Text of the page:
Smith and Wesson handguns are displayed during the 2015 NRA Annual Meeting in Nashville, Tennessee.
Justin Sullivan—Getty Images
By Laura Lorenzetti
December 23, 2015

There were more mass shootings in the U.S. in 2015 than there were days in the year. The shootings, defined as incidents in which at least four people are wounded, have sparked front-page editorials and demands from politicians for stricter gun control. They’ve also been a boon for gunmakers.

Smith & Wesson’s (swhc) stock soared by 151% in 2015, making it the 15th-best-performing large-cap company as of mid-December and adding some $790 million to its market value. Competitor Sturm Ruger & Co. (rgr) didn’t do too shabbily either, posting a gain of about 70% for the year. Black Friday gun sales, as measured by FBI background checks, were the highest ever for a single day, surpassing 185,000 sold.

How does that happen? Calls for stricter controls lead firearm enthusiasts to stock up—most gun owners have more than one type (the average gun owner has eight). Brian Ruttenbur at BB&T Capital Markets likens it to shoe shopping: “If you have a pair of pumps, you still want a pair of running shoes.” Others see dire headlines and buy guns for self-defense, leading to an uptick in first-time purchases too. Says Ruttenbur: “The No. 1 driver of these spikes is fear.”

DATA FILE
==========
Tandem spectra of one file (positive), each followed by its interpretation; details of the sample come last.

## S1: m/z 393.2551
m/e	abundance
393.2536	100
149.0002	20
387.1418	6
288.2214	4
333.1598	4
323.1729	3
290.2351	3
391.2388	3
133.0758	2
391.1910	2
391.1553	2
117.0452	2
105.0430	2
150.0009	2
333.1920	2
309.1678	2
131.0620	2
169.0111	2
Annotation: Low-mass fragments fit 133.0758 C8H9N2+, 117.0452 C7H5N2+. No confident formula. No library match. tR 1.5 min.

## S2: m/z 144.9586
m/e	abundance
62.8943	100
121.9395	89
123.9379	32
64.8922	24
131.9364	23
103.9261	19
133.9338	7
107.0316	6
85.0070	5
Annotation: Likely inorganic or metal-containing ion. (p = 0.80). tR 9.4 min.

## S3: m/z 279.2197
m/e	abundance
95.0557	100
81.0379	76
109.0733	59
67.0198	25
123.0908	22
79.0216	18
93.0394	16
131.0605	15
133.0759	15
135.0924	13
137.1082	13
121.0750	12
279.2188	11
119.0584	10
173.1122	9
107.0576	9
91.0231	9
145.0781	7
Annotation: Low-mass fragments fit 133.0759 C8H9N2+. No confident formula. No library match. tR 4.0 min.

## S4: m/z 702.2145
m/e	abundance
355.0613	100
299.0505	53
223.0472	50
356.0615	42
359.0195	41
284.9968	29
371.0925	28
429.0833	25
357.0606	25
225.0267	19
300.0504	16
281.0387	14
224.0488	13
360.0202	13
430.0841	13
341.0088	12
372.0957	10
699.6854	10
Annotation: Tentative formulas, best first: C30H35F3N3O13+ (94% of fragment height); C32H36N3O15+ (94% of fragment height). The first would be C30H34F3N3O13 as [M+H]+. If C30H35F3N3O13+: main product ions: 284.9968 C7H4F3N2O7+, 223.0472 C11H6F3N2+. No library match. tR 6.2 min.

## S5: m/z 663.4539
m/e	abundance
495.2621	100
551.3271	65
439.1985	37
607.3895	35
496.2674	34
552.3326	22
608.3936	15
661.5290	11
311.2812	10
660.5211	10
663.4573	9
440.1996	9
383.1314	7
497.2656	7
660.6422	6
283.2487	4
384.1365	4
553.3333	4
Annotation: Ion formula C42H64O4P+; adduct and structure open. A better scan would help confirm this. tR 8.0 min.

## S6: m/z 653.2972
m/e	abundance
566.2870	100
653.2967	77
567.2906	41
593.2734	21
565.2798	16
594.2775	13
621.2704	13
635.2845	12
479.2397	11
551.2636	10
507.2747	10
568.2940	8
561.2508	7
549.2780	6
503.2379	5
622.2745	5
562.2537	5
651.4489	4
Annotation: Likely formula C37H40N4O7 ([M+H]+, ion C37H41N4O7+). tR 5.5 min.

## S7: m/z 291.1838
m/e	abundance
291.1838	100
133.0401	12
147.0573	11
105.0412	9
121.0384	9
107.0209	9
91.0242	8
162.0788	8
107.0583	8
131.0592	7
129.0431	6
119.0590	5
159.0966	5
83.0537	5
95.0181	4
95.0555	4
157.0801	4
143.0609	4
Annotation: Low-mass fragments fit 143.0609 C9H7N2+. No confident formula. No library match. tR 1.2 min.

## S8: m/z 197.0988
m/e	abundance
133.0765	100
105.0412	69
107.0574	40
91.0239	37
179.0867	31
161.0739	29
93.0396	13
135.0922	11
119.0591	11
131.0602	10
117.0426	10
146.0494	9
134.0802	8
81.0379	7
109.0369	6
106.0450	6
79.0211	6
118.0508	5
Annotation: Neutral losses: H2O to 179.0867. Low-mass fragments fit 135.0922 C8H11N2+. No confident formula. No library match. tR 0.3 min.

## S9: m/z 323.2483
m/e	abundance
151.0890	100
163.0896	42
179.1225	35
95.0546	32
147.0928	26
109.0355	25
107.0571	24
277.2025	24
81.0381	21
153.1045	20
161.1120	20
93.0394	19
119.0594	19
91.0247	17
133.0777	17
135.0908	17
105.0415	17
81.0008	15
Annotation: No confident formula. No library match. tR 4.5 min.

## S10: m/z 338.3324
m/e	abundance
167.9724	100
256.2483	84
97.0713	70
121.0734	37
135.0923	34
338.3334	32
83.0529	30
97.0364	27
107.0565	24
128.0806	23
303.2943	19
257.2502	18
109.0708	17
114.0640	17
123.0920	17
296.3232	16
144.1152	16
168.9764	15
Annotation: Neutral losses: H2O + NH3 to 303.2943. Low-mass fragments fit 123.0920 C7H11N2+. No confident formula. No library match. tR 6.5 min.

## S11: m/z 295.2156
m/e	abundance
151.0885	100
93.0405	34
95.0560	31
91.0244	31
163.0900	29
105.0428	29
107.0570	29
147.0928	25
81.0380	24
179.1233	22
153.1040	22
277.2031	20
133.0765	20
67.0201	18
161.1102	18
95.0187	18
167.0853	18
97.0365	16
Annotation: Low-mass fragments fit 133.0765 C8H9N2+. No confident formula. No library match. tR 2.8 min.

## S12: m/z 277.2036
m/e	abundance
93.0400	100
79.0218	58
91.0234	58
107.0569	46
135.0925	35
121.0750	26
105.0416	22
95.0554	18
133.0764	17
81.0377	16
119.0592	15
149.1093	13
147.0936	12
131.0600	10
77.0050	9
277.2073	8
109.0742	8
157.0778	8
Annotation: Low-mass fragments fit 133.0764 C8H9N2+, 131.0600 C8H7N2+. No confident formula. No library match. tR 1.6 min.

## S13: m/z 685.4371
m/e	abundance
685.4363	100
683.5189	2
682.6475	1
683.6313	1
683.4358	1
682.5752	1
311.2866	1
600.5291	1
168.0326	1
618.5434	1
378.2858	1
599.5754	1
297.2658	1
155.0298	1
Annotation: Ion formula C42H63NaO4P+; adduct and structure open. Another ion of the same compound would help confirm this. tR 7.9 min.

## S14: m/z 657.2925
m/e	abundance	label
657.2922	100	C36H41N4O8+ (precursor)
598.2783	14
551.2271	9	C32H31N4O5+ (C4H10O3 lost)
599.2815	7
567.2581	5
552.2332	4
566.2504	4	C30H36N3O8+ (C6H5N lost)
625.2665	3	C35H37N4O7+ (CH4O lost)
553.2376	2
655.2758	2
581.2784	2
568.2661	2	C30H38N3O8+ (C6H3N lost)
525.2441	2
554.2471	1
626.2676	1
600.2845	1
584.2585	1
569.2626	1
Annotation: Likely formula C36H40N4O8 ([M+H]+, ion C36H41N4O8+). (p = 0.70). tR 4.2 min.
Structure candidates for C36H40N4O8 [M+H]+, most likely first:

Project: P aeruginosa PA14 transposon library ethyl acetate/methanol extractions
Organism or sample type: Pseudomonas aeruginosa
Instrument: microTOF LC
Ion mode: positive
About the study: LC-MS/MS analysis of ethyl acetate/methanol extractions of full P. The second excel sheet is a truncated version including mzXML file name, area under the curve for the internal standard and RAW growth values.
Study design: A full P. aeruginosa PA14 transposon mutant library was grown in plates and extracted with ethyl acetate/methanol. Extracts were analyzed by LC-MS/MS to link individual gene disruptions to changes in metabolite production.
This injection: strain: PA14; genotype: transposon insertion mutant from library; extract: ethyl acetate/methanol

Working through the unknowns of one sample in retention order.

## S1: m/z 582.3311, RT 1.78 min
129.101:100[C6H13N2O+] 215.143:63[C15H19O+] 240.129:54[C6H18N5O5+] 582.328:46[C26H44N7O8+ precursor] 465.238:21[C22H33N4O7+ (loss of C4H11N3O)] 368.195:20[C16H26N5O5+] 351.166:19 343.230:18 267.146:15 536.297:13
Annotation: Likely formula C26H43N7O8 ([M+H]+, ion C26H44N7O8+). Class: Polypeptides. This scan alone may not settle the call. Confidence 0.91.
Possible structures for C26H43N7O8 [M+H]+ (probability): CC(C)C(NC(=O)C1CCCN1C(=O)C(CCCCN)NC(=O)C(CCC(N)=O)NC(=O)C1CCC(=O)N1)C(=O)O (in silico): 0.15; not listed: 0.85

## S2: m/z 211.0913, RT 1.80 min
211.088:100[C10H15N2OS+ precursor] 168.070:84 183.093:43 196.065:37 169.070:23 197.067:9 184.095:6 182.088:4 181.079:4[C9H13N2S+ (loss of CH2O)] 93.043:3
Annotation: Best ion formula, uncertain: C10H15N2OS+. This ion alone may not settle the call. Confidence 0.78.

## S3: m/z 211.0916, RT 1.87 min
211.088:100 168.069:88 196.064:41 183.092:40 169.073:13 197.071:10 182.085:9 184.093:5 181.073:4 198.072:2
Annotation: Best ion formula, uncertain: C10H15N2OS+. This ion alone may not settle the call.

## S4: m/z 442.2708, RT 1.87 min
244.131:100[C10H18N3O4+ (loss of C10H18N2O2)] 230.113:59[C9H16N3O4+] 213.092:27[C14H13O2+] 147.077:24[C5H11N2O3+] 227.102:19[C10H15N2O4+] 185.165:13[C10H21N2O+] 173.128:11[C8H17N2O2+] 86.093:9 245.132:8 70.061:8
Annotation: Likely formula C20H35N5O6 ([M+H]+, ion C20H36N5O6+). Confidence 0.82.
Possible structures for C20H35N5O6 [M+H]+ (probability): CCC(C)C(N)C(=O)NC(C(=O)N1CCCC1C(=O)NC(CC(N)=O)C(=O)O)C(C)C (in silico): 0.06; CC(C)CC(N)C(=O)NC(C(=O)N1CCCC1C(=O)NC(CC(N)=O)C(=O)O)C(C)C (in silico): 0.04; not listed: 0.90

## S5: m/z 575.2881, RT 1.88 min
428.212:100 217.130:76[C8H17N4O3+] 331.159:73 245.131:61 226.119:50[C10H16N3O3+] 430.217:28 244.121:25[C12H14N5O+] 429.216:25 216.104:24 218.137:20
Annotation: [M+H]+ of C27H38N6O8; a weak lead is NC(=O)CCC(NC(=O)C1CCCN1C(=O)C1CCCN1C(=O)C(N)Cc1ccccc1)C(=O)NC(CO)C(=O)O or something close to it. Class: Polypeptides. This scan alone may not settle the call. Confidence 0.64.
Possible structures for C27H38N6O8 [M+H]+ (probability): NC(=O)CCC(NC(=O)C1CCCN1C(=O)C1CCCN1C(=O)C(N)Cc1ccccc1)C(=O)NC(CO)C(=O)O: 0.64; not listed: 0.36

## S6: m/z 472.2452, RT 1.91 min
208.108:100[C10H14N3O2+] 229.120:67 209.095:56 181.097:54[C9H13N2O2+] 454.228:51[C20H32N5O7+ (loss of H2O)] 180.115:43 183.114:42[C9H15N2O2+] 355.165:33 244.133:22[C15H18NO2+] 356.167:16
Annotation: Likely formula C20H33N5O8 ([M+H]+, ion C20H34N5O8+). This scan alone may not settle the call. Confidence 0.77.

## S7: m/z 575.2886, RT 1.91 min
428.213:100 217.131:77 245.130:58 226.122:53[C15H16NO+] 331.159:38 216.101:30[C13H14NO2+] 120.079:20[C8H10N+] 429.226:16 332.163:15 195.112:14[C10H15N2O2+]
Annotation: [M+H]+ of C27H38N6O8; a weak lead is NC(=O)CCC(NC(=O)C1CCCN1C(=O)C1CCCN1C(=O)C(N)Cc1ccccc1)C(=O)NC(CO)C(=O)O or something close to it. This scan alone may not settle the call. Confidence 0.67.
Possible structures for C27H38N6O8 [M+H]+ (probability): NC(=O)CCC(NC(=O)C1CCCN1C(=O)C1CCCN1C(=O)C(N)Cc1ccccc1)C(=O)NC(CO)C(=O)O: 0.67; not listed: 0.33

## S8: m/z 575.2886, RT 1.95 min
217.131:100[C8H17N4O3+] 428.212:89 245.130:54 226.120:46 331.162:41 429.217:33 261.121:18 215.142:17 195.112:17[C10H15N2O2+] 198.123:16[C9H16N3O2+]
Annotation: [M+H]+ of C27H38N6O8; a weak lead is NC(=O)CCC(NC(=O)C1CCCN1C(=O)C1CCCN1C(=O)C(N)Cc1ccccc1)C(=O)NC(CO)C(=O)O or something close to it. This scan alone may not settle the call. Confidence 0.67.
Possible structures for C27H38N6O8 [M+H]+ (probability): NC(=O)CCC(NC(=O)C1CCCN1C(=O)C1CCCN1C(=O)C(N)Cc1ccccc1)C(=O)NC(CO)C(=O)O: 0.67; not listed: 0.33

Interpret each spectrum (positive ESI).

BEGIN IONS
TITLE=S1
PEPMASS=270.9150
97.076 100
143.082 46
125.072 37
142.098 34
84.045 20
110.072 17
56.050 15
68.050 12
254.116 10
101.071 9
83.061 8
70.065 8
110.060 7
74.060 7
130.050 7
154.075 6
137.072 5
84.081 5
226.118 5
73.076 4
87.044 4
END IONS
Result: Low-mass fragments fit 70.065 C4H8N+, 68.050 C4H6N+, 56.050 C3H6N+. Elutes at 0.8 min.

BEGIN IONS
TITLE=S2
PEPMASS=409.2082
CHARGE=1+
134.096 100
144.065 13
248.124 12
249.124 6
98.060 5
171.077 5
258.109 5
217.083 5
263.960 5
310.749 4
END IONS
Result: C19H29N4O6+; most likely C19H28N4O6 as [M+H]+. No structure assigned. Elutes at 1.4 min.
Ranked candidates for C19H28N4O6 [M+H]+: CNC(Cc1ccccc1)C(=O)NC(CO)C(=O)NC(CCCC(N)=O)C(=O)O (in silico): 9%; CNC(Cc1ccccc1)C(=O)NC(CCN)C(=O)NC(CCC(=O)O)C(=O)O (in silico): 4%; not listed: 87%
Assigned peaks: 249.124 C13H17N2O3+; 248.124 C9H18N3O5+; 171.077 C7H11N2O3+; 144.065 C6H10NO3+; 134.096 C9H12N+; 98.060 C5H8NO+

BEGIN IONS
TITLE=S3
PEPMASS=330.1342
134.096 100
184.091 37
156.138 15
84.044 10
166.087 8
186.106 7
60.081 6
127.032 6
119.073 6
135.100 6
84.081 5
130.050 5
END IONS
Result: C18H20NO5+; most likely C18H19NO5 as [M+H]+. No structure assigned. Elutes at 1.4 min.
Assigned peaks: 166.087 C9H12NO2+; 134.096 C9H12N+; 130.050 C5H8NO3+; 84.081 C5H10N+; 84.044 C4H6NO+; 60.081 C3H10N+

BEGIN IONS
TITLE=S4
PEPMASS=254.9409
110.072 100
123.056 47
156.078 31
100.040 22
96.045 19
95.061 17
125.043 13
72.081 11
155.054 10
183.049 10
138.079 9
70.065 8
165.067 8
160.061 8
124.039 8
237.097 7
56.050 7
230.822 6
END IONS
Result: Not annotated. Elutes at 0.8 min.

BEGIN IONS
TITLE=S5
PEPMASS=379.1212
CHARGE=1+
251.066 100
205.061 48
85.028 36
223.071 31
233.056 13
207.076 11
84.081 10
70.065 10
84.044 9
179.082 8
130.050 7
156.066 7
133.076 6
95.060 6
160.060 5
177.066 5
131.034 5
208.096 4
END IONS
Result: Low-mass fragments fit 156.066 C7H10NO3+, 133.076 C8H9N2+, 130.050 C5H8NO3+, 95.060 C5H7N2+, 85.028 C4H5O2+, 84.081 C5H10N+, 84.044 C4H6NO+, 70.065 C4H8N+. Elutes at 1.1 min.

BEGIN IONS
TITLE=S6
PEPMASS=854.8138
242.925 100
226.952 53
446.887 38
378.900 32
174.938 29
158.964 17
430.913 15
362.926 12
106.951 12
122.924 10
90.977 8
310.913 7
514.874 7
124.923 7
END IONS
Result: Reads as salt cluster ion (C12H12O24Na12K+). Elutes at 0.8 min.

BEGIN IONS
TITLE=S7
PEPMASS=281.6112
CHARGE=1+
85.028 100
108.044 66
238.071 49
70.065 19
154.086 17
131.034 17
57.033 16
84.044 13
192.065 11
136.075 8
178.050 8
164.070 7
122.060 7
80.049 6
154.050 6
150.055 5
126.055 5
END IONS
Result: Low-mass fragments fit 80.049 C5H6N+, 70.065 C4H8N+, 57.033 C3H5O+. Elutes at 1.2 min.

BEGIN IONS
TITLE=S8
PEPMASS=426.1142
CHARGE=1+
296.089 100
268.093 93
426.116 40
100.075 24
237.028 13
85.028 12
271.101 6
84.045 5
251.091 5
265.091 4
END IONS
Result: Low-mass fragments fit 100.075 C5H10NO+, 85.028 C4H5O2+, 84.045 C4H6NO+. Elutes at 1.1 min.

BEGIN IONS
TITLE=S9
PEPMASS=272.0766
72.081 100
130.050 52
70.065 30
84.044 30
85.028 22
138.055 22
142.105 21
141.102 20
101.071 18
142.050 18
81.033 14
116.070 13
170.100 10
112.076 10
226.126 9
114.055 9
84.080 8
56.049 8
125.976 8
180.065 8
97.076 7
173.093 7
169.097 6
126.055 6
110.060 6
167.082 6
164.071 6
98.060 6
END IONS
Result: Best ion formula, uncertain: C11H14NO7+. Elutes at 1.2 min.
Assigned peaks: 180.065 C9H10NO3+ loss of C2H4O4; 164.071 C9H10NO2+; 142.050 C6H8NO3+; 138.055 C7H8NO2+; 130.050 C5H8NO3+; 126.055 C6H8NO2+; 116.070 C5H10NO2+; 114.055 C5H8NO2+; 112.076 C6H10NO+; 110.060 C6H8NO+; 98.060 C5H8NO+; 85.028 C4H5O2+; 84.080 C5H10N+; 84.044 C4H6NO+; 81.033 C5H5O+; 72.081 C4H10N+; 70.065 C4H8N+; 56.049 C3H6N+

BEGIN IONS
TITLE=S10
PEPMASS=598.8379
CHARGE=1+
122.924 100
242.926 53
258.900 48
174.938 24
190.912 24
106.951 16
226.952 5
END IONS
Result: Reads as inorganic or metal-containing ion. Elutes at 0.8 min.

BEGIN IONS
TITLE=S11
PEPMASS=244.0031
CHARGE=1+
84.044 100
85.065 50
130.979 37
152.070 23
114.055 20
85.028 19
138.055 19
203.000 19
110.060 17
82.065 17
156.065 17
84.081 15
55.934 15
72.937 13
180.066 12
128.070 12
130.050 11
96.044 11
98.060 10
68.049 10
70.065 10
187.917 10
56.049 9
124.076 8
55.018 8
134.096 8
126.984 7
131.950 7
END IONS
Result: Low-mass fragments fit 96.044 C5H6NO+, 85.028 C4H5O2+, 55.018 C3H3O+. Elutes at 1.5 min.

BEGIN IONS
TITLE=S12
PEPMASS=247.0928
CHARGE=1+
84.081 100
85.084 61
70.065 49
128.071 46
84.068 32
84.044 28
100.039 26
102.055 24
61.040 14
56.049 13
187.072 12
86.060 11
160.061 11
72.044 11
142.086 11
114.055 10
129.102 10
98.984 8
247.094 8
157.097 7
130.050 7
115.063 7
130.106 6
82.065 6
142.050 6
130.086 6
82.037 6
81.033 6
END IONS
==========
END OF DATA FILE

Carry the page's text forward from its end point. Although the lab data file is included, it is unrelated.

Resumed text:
A version of this article appears in the January 1, 2016 issue of Fortune with the headline “The Year of the Gun.”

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